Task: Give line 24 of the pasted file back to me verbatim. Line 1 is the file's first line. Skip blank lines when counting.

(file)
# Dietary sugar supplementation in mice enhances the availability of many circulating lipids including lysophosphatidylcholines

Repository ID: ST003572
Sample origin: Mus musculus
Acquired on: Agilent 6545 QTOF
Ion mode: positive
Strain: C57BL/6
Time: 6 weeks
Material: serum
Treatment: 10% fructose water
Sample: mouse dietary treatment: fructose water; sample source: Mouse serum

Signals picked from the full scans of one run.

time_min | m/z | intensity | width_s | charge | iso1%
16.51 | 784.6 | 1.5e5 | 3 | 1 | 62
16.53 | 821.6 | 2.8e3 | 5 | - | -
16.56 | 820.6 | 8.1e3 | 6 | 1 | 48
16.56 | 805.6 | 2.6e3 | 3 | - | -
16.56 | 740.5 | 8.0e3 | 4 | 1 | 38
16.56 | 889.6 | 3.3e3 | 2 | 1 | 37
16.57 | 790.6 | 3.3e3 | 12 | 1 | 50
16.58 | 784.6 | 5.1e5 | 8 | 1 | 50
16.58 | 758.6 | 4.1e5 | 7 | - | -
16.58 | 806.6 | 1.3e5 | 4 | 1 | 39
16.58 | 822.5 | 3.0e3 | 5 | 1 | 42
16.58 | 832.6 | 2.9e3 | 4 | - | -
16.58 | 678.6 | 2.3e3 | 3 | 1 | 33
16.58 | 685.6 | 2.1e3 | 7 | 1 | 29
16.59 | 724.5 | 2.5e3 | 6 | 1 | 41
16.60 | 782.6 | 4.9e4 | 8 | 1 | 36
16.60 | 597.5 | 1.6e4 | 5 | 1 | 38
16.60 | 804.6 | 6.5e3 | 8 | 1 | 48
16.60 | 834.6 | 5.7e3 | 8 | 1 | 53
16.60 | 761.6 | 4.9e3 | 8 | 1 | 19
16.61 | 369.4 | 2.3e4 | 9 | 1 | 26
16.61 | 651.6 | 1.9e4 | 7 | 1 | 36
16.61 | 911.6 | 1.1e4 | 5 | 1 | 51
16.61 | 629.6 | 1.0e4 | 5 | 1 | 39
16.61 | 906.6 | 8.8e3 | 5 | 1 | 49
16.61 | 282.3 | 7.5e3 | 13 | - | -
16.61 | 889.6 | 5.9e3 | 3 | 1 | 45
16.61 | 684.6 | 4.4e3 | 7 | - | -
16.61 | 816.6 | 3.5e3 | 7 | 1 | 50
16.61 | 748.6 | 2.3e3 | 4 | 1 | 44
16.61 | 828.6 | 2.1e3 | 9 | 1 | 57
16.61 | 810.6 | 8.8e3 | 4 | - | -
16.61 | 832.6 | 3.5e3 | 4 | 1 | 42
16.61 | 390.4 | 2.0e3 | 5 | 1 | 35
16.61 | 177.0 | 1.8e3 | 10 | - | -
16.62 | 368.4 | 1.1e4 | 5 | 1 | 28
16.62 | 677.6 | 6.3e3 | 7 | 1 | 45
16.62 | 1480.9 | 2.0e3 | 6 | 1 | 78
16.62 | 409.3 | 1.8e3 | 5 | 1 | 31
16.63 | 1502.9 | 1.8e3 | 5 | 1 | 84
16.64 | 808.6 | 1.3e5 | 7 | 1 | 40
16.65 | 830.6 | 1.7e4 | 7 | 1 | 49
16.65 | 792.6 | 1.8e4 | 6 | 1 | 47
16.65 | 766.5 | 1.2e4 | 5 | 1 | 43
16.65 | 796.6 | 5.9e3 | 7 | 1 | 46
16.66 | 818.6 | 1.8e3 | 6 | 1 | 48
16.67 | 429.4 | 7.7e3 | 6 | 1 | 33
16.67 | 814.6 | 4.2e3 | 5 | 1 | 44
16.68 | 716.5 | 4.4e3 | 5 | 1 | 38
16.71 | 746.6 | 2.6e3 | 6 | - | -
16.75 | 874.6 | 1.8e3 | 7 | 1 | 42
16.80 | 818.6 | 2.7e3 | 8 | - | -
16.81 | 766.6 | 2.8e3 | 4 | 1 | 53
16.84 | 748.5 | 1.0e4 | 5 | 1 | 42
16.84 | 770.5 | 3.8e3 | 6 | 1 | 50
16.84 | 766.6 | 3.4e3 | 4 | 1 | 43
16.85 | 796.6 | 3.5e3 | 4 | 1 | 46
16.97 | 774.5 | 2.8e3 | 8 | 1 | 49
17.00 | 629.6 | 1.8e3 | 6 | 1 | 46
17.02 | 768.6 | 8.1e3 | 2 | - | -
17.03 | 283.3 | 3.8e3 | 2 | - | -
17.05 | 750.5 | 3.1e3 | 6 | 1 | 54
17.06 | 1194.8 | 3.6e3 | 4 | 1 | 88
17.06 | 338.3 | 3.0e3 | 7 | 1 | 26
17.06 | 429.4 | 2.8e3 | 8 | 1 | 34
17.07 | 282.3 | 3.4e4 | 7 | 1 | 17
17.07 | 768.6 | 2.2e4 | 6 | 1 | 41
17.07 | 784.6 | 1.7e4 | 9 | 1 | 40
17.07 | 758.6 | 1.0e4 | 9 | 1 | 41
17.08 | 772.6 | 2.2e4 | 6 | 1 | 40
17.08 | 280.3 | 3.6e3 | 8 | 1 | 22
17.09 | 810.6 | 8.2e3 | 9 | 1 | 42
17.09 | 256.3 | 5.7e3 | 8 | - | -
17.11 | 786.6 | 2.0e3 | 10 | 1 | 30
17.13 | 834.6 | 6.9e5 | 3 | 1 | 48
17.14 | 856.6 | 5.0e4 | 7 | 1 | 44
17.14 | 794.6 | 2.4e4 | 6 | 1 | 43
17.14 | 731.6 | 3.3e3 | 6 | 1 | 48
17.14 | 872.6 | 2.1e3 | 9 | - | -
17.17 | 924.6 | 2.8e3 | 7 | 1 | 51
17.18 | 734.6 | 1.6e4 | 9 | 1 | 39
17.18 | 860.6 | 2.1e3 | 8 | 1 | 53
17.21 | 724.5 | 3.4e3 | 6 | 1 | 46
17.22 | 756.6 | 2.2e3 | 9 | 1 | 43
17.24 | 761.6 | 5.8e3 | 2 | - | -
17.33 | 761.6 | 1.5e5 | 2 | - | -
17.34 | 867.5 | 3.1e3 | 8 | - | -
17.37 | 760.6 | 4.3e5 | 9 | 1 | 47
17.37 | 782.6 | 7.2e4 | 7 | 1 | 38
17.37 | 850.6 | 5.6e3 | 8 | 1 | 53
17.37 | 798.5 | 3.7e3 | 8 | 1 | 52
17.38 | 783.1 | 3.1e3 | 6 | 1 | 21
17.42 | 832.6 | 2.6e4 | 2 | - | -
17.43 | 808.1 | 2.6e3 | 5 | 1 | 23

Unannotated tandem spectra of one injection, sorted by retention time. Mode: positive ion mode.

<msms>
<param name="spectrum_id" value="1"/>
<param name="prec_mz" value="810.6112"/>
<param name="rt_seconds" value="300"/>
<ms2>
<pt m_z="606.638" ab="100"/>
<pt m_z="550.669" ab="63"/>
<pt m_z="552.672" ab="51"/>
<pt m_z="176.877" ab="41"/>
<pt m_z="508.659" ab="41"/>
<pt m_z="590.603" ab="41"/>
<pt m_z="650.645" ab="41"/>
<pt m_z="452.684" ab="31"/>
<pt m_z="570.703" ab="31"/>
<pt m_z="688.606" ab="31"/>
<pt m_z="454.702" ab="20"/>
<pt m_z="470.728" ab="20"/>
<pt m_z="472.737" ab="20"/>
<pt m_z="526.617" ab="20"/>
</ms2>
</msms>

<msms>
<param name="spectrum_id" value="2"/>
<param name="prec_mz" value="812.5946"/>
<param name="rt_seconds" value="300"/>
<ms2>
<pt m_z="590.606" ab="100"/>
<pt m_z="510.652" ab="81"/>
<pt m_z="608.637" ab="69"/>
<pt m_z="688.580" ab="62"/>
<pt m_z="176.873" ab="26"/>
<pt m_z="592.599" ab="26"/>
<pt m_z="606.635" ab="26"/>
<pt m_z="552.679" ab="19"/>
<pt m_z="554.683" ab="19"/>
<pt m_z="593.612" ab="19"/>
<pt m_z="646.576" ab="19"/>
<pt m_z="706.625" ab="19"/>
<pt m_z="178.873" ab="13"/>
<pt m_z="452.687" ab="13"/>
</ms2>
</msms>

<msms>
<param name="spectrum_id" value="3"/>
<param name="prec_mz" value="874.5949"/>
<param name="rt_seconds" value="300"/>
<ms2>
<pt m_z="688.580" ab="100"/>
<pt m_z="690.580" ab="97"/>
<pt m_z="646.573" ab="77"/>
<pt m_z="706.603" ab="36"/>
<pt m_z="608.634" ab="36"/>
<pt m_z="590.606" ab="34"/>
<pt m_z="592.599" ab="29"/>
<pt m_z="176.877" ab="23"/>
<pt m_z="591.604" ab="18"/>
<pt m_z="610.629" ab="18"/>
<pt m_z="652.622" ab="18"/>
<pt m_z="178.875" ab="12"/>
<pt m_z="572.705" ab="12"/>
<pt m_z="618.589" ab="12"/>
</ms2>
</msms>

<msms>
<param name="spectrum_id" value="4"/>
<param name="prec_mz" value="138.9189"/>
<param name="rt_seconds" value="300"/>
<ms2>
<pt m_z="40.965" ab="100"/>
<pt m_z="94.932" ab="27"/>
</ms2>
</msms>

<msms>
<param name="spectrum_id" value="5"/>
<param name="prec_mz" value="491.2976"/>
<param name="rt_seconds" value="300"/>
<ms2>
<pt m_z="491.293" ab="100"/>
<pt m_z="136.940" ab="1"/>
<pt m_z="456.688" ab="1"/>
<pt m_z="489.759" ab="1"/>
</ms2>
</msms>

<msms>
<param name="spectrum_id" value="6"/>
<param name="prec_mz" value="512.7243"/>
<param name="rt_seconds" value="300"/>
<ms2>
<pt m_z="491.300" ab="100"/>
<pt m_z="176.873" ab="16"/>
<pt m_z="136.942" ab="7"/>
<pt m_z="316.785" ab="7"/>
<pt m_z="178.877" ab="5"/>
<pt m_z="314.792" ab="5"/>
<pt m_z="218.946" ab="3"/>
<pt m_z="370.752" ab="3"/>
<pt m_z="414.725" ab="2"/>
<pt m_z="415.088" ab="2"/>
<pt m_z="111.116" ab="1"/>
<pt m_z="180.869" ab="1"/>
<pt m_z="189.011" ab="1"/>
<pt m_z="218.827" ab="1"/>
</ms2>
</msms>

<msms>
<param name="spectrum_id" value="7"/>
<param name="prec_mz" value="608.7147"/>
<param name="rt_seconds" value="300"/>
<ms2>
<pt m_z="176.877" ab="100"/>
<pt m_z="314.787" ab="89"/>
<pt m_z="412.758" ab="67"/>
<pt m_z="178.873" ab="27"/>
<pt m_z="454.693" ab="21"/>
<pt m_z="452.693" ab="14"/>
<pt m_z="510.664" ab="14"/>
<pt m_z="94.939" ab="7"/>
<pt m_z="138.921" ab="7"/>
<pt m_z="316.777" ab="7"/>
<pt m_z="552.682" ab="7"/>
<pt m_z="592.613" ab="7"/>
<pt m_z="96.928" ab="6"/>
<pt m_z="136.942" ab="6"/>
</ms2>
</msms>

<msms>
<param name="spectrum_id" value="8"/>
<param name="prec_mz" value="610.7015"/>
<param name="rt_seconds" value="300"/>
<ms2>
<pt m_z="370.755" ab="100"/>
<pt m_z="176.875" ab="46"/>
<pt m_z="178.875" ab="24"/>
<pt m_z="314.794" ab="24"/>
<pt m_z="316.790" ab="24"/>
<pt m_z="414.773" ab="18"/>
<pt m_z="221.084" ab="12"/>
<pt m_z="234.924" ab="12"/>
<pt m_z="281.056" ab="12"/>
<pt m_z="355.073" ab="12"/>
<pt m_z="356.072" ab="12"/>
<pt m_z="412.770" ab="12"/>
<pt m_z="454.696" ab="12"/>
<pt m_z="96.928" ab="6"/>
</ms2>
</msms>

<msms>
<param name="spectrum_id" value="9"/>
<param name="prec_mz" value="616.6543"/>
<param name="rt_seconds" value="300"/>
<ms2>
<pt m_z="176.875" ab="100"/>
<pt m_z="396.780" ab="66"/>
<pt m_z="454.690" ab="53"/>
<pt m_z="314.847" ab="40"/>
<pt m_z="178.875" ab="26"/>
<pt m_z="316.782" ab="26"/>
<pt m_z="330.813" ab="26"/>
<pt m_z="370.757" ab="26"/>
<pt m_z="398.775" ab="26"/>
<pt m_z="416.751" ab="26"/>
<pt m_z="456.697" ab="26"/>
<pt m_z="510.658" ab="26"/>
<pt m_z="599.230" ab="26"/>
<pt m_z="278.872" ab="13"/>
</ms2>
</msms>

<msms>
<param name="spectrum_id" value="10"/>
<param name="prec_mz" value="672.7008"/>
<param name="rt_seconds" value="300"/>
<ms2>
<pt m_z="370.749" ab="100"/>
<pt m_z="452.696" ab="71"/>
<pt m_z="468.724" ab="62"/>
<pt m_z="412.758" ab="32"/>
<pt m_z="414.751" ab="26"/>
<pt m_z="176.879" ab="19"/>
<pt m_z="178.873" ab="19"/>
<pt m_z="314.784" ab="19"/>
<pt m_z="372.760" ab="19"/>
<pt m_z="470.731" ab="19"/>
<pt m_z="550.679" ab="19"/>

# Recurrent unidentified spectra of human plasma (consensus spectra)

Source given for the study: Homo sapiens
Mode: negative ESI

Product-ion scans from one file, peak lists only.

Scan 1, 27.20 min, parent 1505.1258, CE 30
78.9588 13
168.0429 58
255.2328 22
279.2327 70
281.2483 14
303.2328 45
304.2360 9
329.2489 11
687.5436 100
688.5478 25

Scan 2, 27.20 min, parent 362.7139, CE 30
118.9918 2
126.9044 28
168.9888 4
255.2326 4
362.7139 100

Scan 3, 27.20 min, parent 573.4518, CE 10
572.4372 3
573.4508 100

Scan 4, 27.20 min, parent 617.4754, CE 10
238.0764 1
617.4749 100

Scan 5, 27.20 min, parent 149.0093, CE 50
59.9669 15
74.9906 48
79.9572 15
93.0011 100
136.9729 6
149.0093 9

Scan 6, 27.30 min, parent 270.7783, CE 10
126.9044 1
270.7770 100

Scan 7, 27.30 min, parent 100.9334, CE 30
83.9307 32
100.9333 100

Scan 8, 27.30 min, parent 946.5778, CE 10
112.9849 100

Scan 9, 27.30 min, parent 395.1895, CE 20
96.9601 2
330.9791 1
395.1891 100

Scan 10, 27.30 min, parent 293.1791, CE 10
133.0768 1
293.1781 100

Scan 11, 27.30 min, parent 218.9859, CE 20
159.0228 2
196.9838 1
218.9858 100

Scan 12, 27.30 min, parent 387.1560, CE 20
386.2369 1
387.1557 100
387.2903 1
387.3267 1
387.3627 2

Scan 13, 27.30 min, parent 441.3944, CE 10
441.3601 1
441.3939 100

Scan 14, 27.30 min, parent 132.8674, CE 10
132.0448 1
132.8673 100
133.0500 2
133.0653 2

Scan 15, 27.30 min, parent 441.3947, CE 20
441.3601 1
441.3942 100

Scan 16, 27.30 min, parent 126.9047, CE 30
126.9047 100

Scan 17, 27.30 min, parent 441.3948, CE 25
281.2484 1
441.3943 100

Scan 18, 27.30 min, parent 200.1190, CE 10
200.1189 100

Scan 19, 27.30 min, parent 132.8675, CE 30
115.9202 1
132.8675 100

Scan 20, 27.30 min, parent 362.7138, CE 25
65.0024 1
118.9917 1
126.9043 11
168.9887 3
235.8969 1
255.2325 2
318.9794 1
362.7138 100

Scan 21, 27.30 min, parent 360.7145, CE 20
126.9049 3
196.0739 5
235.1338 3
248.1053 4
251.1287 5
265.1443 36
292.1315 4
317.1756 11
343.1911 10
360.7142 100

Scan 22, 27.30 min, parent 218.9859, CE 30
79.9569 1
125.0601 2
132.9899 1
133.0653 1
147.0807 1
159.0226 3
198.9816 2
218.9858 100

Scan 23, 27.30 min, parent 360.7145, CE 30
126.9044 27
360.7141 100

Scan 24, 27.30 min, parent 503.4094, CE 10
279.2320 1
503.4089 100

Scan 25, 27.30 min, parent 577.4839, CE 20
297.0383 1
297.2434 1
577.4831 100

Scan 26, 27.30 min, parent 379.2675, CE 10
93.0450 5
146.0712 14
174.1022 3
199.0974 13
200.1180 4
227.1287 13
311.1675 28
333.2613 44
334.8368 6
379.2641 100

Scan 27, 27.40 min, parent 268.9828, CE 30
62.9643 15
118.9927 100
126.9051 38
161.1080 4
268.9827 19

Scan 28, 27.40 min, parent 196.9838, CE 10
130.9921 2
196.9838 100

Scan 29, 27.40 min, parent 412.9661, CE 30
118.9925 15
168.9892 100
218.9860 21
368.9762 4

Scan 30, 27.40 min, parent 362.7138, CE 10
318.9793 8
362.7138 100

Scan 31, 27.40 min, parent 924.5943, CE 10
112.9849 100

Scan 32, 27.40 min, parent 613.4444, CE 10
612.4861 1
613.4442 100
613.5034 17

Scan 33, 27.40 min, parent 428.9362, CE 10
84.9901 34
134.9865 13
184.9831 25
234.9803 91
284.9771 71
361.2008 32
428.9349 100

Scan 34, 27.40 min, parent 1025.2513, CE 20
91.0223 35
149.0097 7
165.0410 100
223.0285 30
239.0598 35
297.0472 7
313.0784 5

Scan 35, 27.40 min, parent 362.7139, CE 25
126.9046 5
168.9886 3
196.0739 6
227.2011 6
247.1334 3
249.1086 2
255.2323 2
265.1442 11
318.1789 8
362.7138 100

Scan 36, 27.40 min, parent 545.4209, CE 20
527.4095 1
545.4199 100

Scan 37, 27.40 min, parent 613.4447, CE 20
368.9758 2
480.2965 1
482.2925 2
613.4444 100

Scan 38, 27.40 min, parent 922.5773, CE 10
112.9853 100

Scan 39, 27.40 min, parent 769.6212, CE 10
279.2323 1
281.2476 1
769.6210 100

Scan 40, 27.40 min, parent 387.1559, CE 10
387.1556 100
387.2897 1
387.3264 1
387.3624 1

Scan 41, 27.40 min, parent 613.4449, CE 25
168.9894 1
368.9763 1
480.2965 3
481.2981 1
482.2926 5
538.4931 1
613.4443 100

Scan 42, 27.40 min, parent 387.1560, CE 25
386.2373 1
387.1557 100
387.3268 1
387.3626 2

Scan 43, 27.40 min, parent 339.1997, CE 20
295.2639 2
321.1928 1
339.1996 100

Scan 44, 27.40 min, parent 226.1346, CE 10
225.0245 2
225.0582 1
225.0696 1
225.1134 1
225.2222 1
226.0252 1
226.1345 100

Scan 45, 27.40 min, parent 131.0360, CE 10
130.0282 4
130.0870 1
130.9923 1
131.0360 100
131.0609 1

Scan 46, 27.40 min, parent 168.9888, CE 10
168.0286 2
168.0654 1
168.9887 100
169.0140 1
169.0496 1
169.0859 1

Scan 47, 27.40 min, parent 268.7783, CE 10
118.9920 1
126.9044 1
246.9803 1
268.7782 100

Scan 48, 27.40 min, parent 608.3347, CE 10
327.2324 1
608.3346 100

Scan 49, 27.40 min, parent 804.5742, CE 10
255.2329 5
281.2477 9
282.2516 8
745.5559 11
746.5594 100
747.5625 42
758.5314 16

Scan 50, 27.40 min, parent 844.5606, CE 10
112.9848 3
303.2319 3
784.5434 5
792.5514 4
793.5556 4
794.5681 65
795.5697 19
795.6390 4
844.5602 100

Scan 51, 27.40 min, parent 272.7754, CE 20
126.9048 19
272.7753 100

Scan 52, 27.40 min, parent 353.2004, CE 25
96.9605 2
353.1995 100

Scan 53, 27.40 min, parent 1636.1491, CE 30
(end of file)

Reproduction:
16.58 | 832.6 | 2.9e3 | 4 | - | -